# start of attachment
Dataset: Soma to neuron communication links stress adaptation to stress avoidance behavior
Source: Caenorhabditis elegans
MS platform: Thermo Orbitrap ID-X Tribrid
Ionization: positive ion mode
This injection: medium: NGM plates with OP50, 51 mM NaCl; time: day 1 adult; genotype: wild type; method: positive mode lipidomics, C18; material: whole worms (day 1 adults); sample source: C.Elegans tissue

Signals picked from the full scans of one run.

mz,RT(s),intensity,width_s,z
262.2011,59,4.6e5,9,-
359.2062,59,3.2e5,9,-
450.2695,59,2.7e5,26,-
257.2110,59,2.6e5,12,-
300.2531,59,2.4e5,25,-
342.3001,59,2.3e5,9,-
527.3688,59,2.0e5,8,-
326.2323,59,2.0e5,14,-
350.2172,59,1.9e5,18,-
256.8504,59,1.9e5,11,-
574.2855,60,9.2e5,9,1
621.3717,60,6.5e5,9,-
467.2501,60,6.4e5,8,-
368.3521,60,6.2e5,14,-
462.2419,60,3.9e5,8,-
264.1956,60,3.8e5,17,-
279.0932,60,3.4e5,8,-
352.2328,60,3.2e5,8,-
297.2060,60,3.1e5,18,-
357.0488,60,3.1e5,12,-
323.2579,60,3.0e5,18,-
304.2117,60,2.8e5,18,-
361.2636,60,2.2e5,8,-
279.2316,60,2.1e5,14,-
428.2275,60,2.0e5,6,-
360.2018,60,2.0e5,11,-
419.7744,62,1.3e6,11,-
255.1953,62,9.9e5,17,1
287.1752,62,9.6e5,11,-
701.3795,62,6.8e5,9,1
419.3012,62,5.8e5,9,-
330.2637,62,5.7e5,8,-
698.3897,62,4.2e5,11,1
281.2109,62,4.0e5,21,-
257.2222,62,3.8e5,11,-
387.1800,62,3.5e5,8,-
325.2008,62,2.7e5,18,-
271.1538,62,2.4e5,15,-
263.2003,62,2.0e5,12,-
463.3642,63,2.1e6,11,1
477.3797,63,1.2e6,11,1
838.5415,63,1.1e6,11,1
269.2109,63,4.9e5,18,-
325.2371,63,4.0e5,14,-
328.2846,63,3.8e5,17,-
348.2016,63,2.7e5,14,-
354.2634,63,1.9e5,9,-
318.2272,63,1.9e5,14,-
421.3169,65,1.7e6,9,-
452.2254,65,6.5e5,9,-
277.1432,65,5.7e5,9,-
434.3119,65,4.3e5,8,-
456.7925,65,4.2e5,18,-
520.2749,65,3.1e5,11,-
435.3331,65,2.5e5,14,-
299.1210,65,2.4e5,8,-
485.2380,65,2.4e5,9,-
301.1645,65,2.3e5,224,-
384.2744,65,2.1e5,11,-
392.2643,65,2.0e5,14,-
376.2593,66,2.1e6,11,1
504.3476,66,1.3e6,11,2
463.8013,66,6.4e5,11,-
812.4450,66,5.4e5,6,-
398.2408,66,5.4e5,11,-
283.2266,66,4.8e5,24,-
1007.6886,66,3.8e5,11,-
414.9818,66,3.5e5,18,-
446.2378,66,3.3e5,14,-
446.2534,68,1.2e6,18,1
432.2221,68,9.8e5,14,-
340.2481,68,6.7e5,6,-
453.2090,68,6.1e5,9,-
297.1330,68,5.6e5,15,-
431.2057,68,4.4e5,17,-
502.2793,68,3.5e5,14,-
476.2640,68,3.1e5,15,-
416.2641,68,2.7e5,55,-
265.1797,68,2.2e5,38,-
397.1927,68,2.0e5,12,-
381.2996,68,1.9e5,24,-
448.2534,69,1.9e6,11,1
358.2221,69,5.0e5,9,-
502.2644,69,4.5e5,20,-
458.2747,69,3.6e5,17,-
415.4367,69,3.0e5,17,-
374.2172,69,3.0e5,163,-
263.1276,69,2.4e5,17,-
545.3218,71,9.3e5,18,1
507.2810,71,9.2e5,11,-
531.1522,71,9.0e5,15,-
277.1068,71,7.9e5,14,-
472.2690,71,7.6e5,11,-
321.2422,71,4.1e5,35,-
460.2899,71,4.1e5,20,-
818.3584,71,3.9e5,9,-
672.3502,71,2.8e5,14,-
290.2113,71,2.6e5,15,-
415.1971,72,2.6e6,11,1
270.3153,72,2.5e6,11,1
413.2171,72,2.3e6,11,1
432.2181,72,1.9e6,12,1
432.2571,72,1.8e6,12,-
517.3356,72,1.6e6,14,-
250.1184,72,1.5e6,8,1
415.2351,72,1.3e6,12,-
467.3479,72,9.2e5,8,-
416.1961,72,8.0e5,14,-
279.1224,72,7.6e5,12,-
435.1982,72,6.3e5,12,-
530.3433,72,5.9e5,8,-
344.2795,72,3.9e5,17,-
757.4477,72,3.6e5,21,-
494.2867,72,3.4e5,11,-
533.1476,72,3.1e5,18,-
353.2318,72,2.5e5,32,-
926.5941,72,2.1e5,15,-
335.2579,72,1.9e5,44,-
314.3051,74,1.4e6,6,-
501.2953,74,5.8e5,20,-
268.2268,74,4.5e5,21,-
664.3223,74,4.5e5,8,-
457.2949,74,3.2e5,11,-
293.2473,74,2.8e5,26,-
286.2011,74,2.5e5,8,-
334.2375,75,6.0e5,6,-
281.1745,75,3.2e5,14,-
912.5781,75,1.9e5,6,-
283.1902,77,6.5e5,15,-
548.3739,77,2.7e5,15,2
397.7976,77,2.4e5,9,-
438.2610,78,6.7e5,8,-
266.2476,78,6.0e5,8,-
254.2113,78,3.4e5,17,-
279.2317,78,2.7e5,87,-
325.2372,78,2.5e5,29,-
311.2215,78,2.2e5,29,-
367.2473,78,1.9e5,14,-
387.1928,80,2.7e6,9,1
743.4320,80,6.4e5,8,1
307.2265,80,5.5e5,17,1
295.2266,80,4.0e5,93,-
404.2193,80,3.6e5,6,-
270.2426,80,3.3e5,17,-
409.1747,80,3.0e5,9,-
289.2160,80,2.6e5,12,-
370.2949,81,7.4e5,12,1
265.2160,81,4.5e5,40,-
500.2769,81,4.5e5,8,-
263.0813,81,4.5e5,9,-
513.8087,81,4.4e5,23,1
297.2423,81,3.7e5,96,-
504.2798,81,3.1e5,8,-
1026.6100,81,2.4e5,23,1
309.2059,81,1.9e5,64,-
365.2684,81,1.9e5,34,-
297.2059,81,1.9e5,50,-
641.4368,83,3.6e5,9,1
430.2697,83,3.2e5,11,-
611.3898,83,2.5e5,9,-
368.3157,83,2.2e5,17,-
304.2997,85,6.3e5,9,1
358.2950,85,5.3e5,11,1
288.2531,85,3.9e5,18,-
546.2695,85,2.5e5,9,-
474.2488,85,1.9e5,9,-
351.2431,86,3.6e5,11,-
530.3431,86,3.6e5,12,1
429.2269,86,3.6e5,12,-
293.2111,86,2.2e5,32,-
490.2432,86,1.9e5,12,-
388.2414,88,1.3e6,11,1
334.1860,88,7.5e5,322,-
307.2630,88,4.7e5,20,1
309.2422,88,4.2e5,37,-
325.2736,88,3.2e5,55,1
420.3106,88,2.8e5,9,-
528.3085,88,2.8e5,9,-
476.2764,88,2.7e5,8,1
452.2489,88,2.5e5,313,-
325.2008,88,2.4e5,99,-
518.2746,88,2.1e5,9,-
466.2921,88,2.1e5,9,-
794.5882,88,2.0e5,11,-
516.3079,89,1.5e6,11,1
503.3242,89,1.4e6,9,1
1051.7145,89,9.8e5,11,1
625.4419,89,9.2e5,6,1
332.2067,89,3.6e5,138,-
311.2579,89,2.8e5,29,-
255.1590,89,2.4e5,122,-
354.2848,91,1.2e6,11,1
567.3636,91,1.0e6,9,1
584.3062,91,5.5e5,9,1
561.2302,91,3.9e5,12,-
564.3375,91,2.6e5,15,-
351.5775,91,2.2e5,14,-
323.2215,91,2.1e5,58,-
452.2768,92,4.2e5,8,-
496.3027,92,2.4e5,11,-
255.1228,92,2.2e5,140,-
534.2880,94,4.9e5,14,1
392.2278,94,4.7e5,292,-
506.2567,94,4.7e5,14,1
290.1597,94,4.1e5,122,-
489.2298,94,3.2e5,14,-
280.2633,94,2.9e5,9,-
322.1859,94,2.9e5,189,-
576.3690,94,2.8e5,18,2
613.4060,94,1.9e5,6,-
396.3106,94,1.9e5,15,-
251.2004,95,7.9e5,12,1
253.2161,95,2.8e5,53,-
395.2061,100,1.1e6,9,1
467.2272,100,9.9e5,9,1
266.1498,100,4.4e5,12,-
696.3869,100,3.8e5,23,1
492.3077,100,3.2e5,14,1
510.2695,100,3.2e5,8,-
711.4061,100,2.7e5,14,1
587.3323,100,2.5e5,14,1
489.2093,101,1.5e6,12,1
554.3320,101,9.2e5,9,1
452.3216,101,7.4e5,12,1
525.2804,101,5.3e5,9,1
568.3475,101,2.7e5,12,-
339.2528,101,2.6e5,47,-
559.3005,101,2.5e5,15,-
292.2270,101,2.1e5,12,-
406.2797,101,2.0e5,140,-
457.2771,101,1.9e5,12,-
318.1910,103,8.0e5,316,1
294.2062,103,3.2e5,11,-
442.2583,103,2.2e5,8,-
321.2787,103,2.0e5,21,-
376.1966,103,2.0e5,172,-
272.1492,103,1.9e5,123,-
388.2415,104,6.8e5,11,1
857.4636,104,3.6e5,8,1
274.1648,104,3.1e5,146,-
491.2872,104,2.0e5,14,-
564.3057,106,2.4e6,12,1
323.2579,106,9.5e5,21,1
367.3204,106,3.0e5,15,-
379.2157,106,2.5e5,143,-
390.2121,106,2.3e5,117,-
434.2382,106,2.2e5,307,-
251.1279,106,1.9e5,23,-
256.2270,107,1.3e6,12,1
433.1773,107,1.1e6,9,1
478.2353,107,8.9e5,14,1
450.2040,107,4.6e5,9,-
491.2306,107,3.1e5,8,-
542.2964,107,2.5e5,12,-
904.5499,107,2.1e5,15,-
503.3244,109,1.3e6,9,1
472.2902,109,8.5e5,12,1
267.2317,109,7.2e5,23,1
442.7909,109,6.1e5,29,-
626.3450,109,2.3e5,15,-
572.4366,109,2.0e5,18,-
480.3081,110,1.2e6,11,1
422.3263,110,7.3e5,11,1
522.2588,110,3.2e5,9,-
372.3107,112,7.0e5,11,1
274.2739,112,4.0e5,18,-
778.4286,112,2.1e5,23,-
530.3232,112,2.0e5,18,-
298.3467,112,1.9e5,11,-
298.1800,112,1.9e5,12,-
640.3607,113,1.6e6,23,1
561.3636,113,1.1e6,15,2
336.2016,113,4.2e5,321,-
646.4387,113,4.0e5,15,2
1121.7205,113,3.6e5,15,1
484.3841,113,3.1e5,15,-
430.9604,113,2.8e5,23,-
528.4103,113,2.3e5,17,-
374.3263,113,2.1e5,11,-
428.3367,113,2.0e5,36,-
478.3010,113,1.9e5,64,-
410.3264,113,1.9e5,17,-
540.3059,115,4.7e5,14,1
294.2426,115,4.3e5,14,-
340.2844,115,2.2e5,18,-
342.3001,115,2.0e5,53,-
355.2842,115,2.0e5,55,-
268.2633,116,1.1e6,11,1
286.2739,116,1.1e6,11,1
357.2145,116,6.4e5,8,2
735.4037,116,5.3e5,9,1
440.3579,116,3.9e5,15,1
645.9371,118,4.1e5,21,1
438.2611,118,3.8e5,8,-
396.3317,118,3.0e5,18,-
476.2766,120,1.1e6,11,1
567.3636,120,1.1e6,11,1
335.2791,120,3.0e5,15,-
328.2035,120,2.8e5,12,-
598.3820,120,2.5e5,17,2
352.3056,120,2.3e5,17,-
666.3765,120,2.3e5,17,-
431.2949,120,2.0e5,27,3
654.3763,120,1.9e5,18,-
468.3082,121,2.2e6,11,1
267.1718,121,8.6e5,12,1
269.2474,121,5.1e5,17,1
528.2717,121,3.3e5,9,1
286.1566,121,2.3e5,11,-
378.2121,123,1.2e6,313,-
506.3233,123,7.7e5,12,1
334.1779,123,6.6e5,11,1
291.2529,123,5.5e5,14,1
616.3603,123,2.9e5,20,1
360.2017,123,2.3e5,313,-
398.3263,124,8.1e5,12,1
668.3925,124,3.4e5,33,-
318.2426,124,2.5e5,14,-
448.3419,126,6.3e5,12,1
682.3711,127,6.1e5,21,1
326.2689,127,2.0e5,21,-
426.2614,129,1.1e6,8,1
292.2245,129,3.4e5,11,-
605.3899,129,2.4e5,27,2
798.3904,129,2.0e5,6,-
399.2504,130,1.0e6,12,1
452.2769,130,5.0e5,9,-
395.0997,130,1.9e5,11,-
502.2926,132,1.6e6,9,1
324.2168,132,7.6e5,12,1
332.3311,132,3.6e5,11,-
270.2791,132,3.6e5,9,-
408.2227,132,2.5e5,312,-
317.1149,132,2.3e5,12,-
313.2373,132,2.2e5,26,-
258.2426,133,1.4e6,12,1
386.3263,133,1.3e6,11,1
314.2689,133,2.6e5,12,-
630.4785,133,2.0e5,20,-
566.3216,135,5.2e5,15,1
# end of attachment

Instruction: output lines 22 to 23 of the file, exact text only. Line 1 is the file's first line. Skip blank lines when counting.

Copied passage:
462.2419,60,3.9e5,8,-
264.1956,60,3.8e5,17,-